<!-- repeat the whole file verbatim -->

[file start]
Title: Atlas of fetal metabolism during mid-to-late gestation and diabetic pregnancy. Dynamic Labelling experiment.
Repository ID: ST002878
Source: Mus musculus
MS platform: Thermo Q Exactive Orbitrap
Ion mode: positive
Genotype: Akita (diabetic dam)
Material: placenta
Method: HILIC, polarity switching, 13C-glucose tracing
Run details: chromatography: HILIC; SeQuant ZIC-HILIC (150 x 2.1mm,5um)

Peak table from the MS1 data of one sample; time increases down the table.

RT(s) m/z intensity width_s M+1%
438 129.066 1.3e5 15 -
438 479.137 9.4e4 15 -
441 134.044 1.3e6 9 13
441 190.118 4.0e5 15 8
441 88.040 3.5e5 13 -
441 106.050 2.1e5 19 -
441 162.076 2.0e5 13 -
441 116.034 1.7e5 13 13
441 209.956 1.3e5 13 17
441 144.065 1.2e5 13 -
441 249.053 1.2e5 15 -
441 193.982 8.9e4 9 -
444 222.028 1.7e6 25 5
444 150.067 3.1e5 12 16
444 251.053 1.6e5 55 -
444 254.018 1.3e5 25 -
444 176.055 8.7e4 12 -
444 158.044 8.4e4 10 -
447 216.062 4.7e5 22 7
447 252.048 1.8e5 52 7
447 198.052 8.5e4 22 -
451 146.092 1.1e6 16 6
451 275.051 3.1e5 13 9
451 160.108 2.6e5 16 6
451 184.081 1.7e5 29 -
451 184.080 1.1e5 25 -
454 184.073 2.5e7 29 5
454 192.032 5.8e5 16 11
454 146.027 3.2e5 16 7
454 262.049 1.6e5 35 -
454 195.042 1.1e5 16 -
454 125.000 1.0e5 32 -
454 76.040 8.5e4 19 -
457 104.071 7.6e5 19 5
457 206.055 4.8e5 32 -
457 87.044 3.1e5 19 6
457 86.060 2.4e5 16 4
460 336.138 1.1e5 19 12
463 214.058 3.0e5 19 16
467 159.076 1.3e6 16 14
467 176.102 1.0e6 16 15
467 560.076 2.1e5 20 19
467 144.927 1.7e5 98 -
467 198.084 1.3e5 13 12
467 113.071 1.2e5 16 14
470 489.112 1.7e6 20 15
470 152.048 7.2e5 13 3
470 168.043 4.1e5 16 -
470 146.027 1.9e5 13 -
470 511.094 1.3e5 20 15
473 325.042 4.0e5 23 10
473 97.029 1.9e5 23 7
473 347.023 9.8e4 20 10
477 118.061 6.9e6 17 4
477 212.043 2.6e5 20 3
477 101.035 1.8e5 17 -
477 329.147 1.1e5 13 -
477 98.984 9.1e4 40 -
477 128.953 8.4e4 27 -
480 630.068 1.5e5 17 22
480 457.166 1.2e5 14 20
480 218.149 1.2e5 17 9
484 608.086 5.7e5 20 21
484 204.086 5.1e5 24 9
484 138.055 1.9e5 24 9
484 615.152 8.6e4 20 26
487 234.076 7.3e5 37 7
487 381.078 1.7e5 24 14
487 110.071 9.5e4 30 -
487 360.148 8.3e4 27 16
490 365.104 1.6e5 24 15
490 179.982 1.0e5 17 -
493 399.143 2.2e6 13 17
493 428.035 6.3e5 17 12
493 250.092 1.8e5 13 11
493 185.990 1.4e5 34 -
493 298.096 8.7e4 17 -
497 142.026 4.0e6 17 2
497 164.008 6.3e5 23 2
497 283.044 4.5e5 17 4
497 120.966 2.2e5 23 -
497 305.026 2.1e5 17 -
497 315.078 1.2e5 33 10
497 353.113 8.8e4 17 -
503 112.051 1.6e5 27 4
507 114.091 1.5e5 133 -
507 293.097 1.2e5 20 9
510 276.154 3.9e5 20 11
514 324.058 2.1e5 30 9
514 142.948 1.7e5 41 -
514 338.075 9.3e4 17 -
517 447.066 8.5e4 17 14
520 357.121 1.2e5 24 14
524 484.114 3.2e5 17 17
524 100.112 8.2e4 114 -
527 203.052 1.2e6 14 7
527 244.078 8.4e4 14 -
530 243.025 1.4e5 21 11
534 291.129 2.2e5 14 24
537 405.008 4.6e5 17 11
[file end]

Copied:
Title: Atlas of fetal metabolism during mid-to-late gestation and diabetic pregnancy. Dynamic Labelling experiment.
Repository ID: ST002878
Source: Mus musculus
MS platform: Thermo Q Exactive Orbitrap
Ion mode: positive
Genotype: Akita (diabetic dam)
Material: placenta
Method: HILIC, polarity switching, 13C-glucose tracing
Run details: chromatography: HILIC; SeQuant ZIC-HILIC (150 x 2.1mm,5um)

Peak table from the MS1 data of one sample; time increases down the table.

RT(s) m/z intensity width_s M+1%
438 129.066 1.3e5 15 -
438 479.137 9.4e4 15 -
441 134.044 1.3e6 9 13
441 190.118 4.0e5 15 8
441 88.040 3.5e5 13 -
441 106.050 2.1e5 19 -
441 162.076 2.0e5 13 -
441 116.034 1.7e5 13 13
441 209.956 1.3e5 13 17
441 144.065 1.2e5 13 -
441 249.053 1.2e5 15 -
441 193.982 8.9e4 9 -
444 222.028 1.7e6 25 5
444 150.067 3.1e5 12 16
444 251.053 1.6e5 55 -
444 254.018 1.3e5 25 -
444 176.055 8.7e4 12 -
444 158.044 8.4e4 10 -
447 216.062 4.7e5 22 7
447 252.048 1.8e5 52 7
447 198.052 8.5e4 22 -
451 146.092 1.1e6 16 6
451 275.051 3.1e5 13 9
451 160.108 2.6e5 16 6
451 184.081 1.7e5 29 -
451 184.080 1.1e5 25 -
454 184.073 2.5e7 29 5
454 192.032 5.8e5 16 11
454 146.027 3.2e5 16 7
454 262.049 1.6e5 35 -
454 195.042 1.1e5 16 -
454 125.000 1.0e5 32 -
454 76.040 8.5e4 19 -
457 104.071 7.6e5 19 5
457 206.055 4.8e5 32 -
457 87.044 3.1e5 19 6
457 86.060 2.4e5 16 4
460 336.138 1.1e5 19 12
463 214.058 3.0e5 19 16
467 159.076 1.3e6 16 14
467 176.102 1.0e6 16 15
467 560.076 2.1e5 20 19
467 144.927 1.7e5 98 -
467 198.084 1.3e5 13 12
467 113.071 1.2e5 16 14
470 489.112 1.7e6 20 15
470 152.048 7.2e5 13 3
470 168.043 4.1e5 16 -
470 146.027 1.9e5 13 -
470 511.094 1.3e5 20 15
473 325.042 4.0e5 23 10
473 97.029 1.9e5 23 7
473 347.023 9.8e4 20 10
477 118.061 6.9e6 17 4
477 212.043 2.6e5 20 3
477 101.035 1.8e5 17 -
477 329.147 1.1e5 13 -
477 98.984 9.1e4 40 -
477 128.953 8.4e4 27 -
480 630.068 1.5e5 17 22
480 457.166 1.2e5 14 20
480 218.149 1.2e5 17 9
484 608.086 5.7e5 20 21
484 204.086 5.1e5 24 9
484 138.055 1.9e5 24 9
484 615.152 8.6e4 20 26
487 234.076 7.3e5 37 7
487 381.078 1.7e5 24 14
487 110.071 9.5e4 30 -
487 360.148 8.3e4 27 16
490 365.104 1.6e5 24 15
490 179.982 1.0e5 17 -
493 399.143 2.2e6 13 17
493 428.035 6.3e5 17 12
493 250.092 1.8e5 13 11
493 185.990 1.4e5 34 -
493 298.096 8.7e4 17 -
497 142.026 4.0e6 17 2
497 164.008 6.3e5 23 2
497 283.044 4.5e5 17 4
497 120.966 2.2e5 23 -
497 305.026 2.1e5 17 -
497 315.078 1.2e5 33 10
497 353.113 8.8e4 17 -
503 112.051 1.6e5 27 4
507 114.091 1.5e5 133 -
507 293.097 1.2e5 20 9
510 276.154 3.9e5 20 11
514 324.058 2.1e5 30 9
514 142.948 1.7e5 41 -
514 338.075 9.3e4 17 -
517 447.066 8.5e4 17 14
520 357.121 1.2e5 24 14
524 484.114 3.2e5 17 17
524 100.112 8.2e4 114 -
527 203.052 1.2e6 14 7
527 244.078 8.4e4 14 -
530 243.025 1.4e5 21 11
534 291.129 2.2e5 14 24
537 405.008 4.6e5 17 11